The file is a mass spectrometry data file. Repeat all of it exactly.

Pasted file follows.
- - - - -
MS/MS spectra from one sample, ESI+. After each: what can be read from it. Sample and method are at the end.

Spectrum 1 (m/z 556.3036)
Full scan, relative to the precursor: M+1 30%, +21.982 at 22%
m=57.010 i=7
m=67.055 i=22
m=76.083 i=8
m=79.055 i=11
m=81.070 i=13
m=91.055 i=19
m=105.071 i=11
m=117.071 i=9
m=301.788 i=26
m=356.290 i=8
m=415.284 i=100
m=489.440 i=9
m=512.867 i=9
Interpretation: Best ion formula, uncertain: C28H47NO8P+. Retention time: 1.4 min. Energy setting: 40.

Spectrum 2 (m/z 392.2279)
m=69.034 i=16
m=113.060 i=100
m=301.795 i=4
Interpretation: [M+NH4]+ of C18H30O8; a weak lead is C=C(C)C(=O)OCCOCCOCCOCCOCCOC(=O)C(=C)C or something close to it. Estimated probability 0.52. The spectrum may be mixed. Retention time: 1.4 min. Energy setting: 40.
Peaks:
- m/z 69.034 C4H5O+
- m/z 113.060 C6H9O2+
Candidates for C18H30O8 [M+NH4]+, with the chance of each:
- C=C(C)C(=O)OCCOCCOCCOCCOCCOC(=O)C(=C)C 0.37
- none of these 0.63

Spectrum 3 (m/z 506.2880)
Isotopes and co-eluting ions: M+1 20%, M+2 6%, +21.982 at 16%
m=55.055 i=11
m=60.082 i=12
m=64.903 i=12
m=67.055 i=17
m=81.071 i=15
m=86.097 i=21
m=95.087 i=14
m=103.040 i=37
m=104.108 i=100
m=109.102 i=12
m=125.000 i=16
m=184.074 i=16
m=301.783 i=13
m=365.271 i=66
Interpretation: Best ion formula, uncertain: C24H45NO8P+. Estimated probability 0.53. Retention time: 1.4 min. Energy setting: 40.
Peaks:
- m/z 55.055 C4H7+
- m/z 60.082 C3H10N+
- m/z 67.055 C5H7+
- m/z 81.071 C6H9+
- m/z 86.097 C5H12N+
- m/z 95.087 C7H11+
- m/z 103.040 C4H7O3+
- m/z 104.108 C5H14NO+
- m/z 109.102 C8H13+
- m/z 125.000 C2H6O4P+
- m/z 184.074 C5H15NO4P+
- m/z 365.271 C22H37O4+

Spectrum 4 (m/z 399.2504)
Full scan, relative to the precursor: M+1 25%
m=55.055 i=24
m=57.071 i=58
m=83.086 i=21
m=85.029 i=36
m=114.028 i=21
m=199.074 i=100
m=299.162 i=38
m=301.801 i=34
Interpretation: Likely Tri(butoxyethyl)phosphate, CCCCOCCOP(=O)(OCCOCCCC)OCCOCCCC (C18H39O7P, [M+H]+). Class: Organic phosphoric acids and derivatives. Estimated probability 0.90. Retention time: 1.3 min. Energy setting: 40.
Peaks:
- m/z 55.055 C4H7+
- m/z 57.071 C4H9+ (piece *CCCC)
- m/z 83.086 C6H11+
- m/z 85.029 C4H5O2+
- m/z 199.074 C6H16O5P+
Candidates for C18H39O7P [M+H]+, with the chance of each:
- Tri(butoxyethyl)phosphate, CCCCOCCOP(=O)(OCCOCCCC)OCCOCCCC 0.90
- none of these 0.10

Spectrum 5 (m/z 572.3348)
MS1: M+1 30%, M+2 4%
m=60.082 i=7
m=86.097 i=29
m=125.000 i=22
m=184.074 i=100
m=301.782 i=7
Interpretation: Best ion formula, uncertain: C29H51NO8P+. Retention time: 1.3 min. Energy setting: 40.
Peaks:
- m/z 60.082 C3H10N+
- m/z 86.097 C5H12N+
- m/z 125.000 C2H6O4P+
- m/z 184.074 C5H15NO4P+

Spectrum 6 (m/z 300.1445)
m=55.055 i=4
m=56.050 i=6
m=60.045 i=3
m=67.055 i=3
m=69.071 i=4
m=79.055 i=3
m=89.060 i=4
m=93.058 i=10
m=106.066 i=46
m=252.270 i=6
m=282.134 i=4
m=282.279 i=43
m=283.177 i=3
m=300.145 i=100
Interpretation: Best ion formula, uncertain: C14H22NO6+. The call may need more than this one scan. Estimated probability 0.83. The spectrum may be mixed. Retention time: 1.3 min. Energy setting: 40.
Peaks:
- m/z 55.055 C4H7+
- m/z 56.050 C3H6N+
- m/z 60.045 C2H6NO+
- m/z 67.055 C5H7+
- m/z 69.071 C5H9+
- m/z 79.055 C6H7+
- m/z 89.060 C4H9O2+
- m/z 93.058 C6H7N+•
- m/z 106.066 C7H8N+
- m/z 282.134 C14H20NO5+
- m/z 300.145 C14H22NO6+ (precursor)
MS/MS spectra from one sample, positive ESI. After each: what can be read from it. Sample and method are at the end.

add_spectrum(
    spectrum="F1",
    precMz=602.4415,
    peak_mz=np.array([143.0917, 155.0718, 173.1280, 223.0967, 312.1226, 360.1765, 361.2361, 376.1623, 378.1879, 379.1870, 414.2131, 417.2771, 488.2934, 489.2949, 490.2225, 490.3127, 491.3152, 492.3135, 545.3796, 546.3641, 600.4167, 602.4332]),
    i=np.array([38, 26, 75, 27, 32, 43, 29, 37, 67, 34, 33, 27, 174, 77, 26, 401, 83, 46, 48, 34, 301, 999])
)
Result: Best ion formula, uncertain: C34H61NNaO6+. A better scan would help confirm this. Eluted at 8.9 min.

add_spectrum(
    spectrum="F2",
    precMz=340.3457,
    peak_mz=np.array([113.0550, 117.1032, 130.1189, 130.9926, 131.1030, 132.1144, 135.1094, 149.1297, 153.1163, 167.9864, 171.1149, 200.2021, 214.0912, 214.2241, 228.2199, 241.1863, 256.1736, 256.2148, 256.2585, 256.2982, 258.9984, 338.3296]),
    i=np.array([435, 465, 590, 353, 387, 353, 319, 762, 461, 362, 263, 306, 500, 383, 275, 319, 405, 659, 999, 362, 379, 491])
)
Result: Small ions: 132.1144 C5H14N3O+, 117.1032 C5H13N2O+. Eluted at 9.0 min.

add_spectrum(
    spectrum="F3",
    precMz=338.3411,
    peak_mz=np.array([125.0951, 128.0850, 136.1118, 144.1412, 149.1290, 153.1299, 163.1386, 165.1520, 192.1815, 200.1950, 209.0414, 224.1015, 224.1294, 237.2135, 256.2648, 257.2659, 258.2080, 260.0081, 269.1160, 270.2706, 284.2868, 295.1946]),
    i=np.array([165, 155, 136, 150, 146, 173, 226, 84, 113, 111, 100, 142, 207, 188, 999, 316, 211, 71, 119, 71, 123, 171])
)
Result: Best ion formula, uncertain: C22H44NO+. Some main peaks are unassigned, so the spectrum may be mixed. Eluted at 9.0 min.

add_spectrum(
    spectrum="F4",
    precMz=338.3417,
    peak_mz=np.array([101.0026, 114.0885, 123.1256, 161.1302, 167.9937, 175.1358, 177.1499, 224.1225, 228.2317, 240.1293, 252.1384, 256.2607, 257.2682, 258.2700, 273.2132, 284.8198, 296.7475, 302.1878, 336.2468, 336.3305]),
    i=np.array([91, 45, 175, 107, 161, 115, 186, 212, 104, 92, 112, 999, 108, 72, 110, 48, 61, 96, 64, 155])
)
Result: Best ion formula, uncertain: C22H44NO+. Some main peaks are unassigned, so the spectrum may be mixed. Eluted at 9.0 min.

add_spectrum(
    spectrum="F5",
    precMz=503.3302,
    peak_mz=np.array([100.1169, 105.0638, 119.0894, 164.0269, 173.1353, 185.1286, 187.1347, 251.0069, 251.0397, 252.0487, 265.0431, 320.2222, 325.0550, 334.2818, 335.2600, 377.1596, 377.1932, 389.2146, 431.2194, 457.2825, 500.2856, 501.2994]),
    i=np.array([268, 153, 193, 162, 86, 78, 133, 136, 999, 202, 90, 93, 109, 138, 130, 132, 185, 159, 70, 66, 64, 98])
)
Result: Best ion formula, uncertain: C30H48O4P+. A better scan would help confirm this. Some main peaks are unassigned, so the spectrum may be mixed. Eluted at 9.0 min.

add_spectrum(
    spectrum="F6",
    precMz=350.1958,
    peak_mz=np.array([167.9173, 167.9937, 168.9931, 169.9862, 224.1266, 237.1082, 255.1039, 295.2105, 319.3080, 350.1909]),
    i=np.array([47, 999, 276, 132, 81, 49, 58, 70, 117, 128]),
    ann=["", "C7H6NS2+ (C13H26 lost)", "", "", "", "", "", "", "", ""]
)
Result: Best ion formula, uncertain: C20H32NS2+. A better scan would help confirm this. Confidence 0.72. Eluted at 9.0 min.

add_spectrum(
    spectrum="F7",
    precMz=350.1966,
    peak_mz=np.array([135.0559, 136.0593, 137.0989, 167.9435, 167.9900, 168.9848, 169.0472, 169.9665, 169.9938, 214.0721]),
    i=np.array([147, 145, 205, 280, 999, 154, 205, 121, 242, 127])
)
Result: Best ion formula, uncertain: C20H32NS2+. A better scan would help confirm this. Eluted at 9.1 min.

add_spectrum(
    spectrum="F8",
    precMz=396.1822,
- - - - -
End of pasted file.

MS/MS spectra from one sample, ESI+. After each: what can be read from it. Sample and method are at the end.

Spectrum 1 (m/z 556.3036)
Full scan, relative to the precursor: M+1 30%, +21.982 at 22%
m=57.010 i=7
m=67.055 i=22
m=76.083 i=8
m=79.055 i=11
m=81.070 i=13
m=91.055 i=19
m=105.071 i=11
m=117.071 i=9
m=301.788 i=26
m=356.290 i=8
m=415.284 i=100
m=489.440 i=9
m=512.867 i=9
Interpretation: Best ion formula, uncertain: C28H47NO8P+. Retention time: 1.4 min. Energy setting: 40.

Spectrum 2 (m/z 392.2279)
m=69.034 i=16
m=113.060 i=100
m=301.795 i=4
Interpretation: [M+NH4]+ of C18H30O8; a weak lead is C=C(C)C(=O)OCCOCCOCCOCCOCCOC(=O)C(=C)C or something close to it. Estimated probability 0.52. The spectrum may be mixed. Retention time: 1.4 min. Energy setting: 40.
Peaks:
- m/z 69.034 C4H5O+
- m/z 113.060 C6H9O2+
Candidates for C18H30O8 [M+NH4]+, with the chance of each:
- C=C(C)C(=O)OCCOCCOCCOCCOCCOC(=O)C(=C)C 0.37
- none of these 0.63

Spectrum 3 (m/z 506.2880)
Isotopes and co-eluting ions: M+1 20%, M+2 6%, +21.982 at 16%
m=55.055 i=11
m=60.082 i=12
m=64.903 i=12
m=67.055 i=17
m=81.071 i=15
m=86.097 i=21
m=95.087 i=14
m=103.040 i=37
m=104.108 i=100
m=109.102 i=12
m=125.000 i=16
m=184.074 i=16
m=301.783 i=13
m=365.271 i=66
Interpretation: Best ion formula, uncertain: C24H45NO8P+. Estimated probability 0.53. Retention time: 1.4 min. Energy setting: 40.
Peaks:
- m/z 55.055 C4H7+
- m/z 60.082 C3H10N+
- m/z 67.055 C5H7+
- m/z 81.071 C6H9+
- m/z 86.097 C5H12N+
- m/z 95.087 C7H11+
- m/z 103.040 C4H7O3+
- m/z 104.108 C5H14NO+
- m/z 109.102 C8H13+
- m/z 125.000 C2H6O4P+
- m/z 184.074 C5H15NO4P+
- m/z 365.271 C22H37O4+

Spectrum 4 (m/z 399.2504)
Full scan, relative to the precursor: M+1 25%
m=55.055 i=24
m=57.071 i=58
m=83.086 i=21
m=85.029 i=36
m=114.028 i=21
m=199.074 i=100
m=299.162 i=38
m=301.801 i=34
Interpretation: Likely Tri(butoxyethyl)phosphate, CCCCOCCOP(=O)(OCCOCCCC)OCCOCCCC (C18H39O7P, [M+H]+). Class: Organic phosphoric acids and derivatives. Estimated probability 0.90. Retention time: 1.3 min. Energy setting: 40.
Peaks:
- m/z 55.055 C4H7+
- m/z 57.071 C4H9+ (piece *CCCC)
- m/z 83.086 C6H11+
- m/z 85.029 C4H5O2+
- m/z 199.074 C6H16O5P+
Candidates for C18H39O7P [M+H]+, with the chance of each:
- Tri(butoxyethyl)phosphate, CCCCOCCOP(=O)(OCCOCCCC)OCCOCCCC 0.90
- none of these 0.10

Spectrum 5 (m/z 572.3348)
MS1: M+1 30%, M+2 4%
m=60.082 i=7
m=86.097 i=29
m=125.000 i=22
m=184.074 i=100
m=301.782 i=7
Interpretation: Best ion formula, uncertain: C29H51NO8P+. Retention time: 1.3 min. Energy setting: 40.
Peaks:
- m/z 60.082 C3H10N+
- m/z 86.097 C5H12N+
- m/z 125.000 C2H6O4P+
- m/z 184.074 C5H15NO4P+

Spectrum 6 (m/z 300.1445)
m=55.055 i=4
m=56.050 i=6
m=60.045 i=3
m=67.055 i=3
m=69.071 i=4
m=79.055 i=3
m=89.060 i=4
m=93.058 i=10
m=106.066 i=46
m=252.270 i=6
m=282.134 i=4
m=282.279 i=43
m=283.177 i=3
m=300.145 i=100
Interpretation: Best ion formula, uncertain: C14H22NO6+. The call may need more than this one scan. Estimated probability 0.83. The spectrum may be mixed. Retention time: 1.3 min. Energy setting: 40.
Peaks:
- m/z 55.055 C4H7+
- m/z 56.050 C3H6N+
- m/z 60.045 C2H6NO+
- m/z 67.055 C5H7+
- m/z 69.071 C5H9+
- m/z 79.055 C6H7+
- m/z 89.060 C4H9O2+
- m/z 93.058 C6H7N+•
- m/z 106.066 C7H8N+
- m/z 282.134 C14H20NO5+
- m/z 300.145 C14H22NO6+ (precursor)
MS/MS spectra from one sample, positive ESI. After each: what can be read from it. Sample and method are at the end.

add_spectrum(
    spectrum="F1",
    precMz=602.4415,
    peak_mz=np.array([143.0917, 155.0718, 173.1280, 223.0967, 312.1226, 360.1765, 361.2361, 376.1623, 378.1879, 379.1870, 414.2131, 417.2771, 488.2934, 489.2949, 490.2225, 490.3127, 491.3152, 492.3135, 545.3796, 546.3641, 600.4167, 602.4332]),
    i=np.array([38, 26, 75, 27, 32, 43, 29, 37, 67, 34, 33, 27, 174, 77, 26, 401, 83, 46, 48, 34, 301, 999])
)
Result: Best ion formula, uncertain: C34H61NNaO6+. A better scan would help confirm this. Eluted at 8.9 min.

add_spectrum(
    spectrum="F2",
    precMz=340.3457,
    peak_mz=np.array([113.0550, 117.1032, 130.1189, 130.9926, 131.1030, 132.1144, 135.1094, 149.1297, 153.1163, 167.9864, 171.1149, 200.2021, 214.0912, 214.2241, 228.2199, 241.1863, 256.1736, 256.2148, 256.2585, 256.2982, 258.9984, 338.3296]),
    i=np.array([435, 465, 590, 353, 387, 353, 319, 762, 461, 362, 263, 306, 500, 383, 275, 319, 405, 659, 999, 362, 379, 491])
)
Result: Small ions: 132.1144 C5H14N3O+, 117.1032 C5H13N2O+. Eluted at 9.0 min.

add_spectrum(
    spectrum="F3",
    precMz=338.3411,
    peak_mz=np.array([125.0951, 128.0850, 136.1118, 144.1412, 149.1290, 153.1299, 163.1386, 165.1520, 192.1815, 200.1950, 209.0414, 224.1015, 224.1294, 237.2135, 256.2648, 257.2659, 258.2080, 260.0081, 269.1160, 270.2706, 284.2868, 295.1946]),
    i=np.array([165, 155, 136, 150, 146, 173, 226, 84, 113, 111, 100, 142, 207, 188, 999, 316, 211, 71, 119, 71, 123, 171])
)
Result: Best ion formula, uncertain: C22H44NO+. Some main peaks are unassigned, so the spectrum may be mixed. Eluted at 9.0 min.

add_spectrum(
    spectrum="F4",
    precMz=338.3417,
    peak_mz=np.array([101.0026, 114.0885, 123.1256, 161.1302, 167.9937, 175.1358, 177.1499, 224.1225, 228.2317, 240.1293, 252.1384, 256.2607, 257.2682, 258.2700, 273.2132, 284.8198, 296.7475, 302.1878, 336.2468, 336.3305]),
    i=np.array([91, 45, 175, 107, 161, 115, 186, 212, 104, 92, 112, 999, 108, 72, 110, 48, 61, 96, 64, 155])
)
Result: Best ion formula, uncertain: C22H44NO+. Some main peaks are unassigned, so the spectrum may be mixed. Eluted at 9.0 min.

add_spectrum(
    spectrum="F5",
    precMz=503.3302,
    peak_mz=np.array([100.1169, 105.0638, 119.0894, 164.0269, 173.1353, 185.1286, 187.1347, 251.0069, 251.0397, 252.0487, 265.0431, 320.2222, 325.0550, 334.2818, 335.2600, 377.1596, 377.1932, 389.2146, 431.2194, 457.2825, 500.2856, 501.2994]),
    i=np.array([268, 153, 193, 162, 86, 78, 133, 136, 999, 202, 90, 93, 109, 138, 130, 132, 185, 159, 70, 66, 64, 98])
)
Result: Best ion formula, uncertain: C30H48O4P+. A better scan would help confirm this. Some main peaks are unassigned, so the spectrum may be mixed. Eluted at 9.0 min.

add_spectrum(
    spectrum="F6",
    precMz=350.1958,
    peak_mz=np.array([167.9173, 167.9937, 168.9931, 169.9862, 224.1266, 237.1082, 255.1039, 295.2105, 319.3080, 350.1909]),
    i=np.array([47, 999, 276, 132, 81, 49, 58, 70, 117, 128]),
    ann=["", "C7H6NS2+ (C13H26 lost)", "", "", "", "", "", "", "", ""]
)
Result: Best ion formula, uncertain: C20H32NS2+. A better scan would help confirm this. Confidence 0.72. Eluted at 9.0 min.

add_spectrum(
    spectrum="F7",
    precMz=350.1966,
    peak_mz=np.array([135.0559, 136.0593, 137.0989, 167.9435, 167.9900, 168.9848, 169.0472, 169.9665, 169.9938, 214.0721]),
    i=np.array([147, 145, 205, 280, 999, 154, 205, 121, 242, 127])
)
Result: Best ion formula, uncertain: C20H32NS2+. A better scan would help confirm this. Eluted at 9.1 min.

add_spectrum(
    spectrum="F8",
    precMz=396.1822,